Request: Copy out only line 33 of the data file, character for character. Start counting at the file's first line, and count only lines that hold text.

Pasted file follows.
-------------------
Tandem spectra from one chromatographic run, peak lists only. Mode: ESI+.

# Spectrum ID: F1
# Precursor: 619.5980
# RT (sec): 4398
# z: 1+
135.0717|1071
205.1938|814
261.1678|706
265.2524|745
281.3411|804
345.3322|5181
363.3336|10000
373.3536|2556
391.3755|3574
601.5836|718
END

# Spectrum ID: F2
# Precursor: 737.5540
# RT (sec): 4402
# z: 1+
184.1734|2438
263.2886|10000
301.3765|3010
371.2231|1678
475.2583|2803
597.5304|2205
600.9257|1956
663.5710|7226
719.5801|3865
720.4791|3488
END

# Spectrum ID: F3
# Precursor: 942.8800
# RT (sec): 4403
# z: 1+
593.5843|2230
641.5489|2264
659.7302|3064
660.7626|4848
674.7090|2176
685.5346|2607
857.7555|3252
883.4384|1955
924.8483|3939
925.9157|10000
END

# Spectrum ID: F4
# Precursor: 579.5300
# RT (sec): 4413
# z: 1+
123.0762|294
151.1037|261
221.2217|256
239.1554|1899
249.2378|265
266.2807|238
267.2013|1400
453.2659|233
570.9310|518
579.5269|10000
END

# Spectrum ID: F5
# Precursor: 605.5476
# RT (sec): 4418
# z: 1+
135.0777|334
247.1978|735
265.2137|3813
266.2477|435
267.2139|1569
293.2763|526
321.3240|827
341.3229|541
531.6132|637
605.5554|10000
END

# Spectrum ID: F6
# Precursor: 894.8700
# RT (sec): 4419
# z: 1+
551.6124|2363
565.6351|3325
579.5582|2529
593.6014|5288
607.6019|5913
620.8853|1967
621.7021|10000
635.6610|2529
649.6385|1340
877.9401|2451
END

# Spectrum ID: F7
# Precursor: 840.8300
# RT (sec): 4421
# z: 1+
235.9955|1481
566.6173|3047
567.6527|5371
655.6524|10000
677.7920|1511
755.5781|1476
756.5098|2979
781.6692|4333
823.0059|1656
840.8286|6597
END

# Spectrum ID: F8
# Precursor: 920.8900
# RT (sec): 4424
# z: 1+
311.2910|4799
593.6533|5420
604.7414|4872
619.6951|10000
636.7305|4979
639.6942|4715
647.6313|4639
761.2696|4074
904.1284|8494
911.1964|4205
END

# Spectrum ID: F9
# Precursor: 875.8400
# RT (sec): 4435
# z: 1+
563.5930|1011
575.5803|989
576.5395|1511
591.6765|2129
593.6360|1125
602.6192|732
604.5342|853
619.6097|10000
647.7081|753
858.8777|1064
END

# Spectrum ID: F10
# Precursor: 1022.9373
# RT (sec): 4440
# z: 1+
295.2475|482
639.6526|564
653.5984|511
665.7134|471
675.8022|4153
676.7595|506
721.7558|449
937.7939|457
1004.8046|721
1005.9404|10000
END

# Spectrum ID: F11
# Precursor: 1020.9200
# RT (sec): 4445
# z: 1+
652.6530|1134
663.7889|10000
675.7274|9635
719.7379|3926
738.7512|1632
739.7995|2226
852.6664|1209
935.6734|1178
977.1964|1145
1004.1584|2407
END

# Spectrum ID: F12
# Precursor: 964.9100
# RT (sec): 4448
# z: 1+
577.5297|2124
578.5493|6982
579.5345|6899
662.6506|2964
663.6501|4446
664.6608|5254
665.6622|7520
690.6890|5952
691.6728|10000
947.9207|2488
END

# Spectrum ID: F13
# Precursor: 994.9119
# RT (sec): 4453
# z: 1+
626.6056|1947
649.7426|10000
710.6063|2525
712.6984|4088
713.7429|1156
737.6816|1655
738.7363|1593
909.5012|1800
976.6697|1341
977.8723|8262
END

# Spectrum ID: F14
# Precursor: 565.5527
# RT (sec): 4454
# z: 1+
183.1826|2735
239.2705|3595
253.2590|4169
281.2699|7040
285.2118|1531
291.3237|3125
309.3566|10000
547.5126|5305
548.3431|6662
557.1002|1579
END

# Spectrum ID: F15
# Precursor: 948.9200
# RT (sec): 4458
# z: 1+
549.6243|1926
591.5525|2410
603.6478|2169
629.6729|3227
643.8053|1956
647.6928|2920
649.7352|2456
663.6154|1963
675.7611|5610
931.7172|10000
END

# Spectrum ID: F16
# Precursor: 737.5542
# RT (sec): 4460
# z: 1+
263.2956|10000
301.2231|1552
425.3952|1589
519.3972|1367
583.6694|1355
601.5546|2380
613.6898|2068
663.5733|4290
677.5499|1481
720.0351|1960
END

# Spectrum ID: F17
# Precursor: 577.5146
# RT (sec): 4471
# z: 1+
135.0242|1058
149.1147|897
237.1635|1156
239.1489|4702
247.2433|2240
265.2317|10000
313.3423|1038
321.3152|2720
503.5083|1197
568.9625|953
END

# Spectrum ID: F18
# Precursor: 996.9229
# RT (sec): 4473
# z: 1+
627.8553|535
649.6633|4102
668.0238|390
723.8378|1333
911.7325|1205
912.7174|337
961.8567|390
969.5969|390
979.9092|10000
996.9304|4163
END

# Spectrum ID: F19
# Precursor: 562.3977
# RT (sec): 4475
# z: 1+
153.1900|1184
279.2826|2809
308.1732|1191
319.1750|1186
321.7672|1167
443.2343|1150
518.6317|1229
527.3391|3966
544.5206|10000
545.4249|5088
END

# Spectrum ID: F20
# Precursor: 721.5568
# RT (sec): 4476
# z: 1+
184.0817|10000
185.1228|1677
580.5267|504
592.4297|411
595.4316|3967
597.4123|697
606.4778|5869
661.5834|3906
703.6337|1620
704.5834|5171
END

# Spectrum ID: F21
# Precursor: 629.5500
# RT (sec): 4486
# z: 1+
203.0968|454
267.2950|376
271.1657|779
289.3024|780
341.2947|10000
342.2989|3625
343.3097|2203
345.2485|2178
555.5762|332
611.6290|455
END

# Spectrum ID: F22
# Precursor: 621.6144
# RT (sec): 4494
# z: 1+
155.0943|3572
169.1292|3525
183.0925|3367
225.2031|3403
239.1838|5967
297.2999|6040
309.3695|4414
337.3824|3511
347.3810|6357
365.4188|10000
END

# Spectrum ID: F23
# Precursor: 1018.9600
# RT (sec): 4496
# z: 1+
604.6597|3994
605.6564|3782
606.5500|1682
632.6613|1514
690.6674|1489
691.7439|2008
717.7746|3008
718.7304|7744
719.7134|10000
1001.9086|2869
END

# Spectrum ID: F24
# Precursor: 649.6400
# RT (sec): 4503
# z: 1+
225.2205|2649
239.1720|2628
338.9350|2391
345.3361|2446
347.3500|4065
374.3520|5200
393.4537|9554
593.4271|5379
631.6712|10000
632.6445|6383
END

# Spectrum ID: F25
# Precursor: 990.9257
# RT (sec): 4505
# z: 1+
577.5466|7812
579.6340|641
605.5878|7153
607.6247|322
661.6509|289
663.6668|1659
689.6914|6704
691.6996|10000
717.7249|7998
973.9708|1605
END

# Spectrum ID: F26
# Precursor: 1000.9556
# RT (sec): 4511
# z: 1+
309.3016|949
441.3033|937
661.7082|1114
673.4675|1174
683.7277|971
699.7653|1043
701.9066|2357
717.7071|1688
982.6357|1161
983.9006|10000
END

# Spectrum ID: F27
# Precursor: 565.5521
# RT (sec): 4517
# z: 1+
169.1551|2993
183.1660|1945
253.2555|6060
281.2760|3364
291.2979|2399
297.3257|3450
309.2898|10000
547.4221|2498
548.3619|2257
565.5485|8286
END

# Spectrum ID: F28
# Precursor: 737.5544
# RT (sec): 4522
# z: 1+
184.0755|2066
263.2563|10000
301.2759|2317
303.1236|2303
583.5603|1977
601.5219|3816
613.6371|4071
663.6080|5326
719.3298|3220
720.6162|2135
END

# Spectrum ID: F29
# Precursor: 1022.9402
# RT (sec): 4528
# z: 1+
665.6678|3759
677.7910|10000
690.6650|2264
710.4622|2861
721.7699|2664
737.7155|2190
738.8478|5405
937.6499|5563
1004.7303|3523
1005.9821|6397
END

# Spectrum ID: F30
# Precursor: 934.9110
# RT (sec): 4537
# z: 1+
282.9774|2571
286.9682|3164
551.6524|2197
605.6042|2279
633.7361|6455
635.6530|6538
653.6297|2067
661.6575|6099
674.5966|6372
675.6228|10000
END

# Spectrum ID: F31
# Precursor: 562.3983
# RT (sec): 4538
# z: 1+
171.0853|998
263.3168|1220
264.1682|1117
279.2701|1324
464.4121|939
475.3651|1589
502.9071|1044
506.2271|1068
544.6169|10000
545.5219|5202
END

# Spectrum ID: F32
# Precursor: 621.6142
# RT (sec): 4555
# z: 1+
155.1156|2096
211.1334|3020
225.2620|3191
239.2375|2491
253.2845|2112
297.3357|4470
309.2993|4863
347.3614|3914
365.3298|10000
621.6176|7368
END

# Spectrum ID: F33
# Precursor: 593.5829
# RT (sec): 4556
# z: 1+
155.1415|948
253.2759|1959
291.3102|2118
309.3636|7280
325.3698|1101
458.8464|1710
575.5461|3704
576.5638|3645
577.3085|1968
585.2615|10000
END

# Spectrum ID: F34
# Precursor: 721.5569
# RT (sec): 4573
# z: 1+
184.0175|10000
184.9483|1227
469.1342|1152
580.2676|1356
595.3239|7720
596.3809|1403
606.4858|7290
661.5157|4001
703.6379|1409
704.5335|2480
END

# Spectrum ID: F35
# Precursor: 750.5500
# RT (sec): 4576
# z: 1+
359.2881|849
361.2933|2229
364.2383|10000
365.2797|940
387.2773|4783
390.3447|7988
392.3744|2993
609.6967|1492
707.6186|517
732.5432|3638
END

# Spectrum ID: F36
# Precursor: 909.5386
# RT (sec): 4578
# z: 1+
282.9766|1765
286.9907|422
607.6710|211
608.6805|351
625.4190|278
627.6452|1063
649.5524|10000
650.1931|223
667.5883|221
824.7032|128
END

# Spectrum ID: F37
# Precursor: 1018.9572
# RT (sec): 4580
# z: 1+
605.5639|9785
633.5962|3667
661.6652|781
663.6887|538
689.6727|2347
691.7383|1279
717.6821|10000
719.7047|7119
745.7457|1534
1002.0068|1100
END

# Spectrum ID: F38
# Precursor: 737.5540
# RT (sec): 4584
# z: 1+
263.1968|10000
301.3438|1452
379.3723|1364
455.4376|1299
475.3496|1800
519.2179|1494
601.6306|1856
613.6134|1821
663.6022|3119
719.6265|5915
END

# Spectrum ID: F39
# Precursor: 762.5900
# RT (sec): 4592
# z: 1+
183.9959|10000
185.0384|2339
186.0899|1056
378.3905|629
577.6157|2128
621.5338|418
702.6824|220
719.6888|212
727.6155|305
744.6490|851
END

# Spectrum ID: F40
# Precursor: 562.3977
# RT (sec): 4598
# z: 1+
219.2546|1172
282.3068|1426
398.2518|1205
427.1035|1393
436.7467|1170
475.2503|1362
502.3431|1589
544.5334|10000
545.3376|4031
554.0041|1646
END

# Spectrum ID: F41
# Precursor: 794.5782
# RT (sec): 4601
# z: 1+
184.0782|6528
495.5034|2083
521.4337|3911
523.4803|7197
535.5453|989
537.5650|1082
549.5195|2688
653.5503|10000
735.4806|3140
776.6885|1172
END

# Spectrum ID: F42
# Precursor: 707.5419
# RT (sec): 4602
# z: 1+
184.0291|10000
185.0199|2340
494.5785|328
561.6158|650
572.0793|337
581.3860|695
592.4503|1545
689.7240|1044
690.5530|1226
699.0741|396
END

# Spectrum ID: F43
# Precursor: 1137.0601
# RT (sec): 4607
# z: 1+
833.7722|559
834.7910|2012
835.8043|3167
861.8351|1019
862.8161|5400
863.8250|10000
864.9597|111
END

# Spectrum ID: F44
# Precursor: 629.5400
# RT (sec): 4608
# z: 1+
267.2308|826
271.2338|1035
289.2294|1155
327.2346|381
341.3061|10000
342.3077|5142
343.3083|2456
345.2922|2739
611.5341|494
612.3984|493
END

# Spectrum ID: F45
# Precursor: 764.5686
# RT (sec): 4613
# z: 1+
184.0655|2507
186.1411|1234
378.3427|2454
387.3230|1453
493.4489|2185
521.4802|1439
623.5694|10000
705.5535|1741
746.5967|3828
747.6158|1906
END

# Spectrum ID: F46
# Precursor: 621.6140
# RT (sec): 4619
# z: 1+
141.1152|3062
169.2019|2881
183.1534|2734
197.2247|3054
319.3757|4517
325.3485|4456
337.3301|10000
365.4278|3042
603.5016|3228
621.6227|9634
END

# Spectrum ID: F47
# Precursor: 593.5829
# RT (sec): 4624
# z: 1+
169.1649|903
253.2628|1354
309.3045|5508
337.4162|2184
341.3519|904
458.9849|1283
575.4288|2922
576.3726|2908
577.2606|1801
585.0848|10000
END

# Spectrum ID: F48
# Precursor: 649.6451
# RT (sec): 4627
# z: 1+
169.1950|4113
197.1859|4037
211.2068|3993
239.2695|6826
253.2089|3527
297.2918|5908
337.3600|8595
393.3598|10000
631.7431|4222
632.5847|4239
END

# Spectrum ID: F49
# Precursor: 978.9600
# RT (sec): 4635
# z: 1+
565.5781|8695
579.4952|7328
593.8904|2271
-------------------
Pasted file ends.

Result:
# Precursor: 942.8800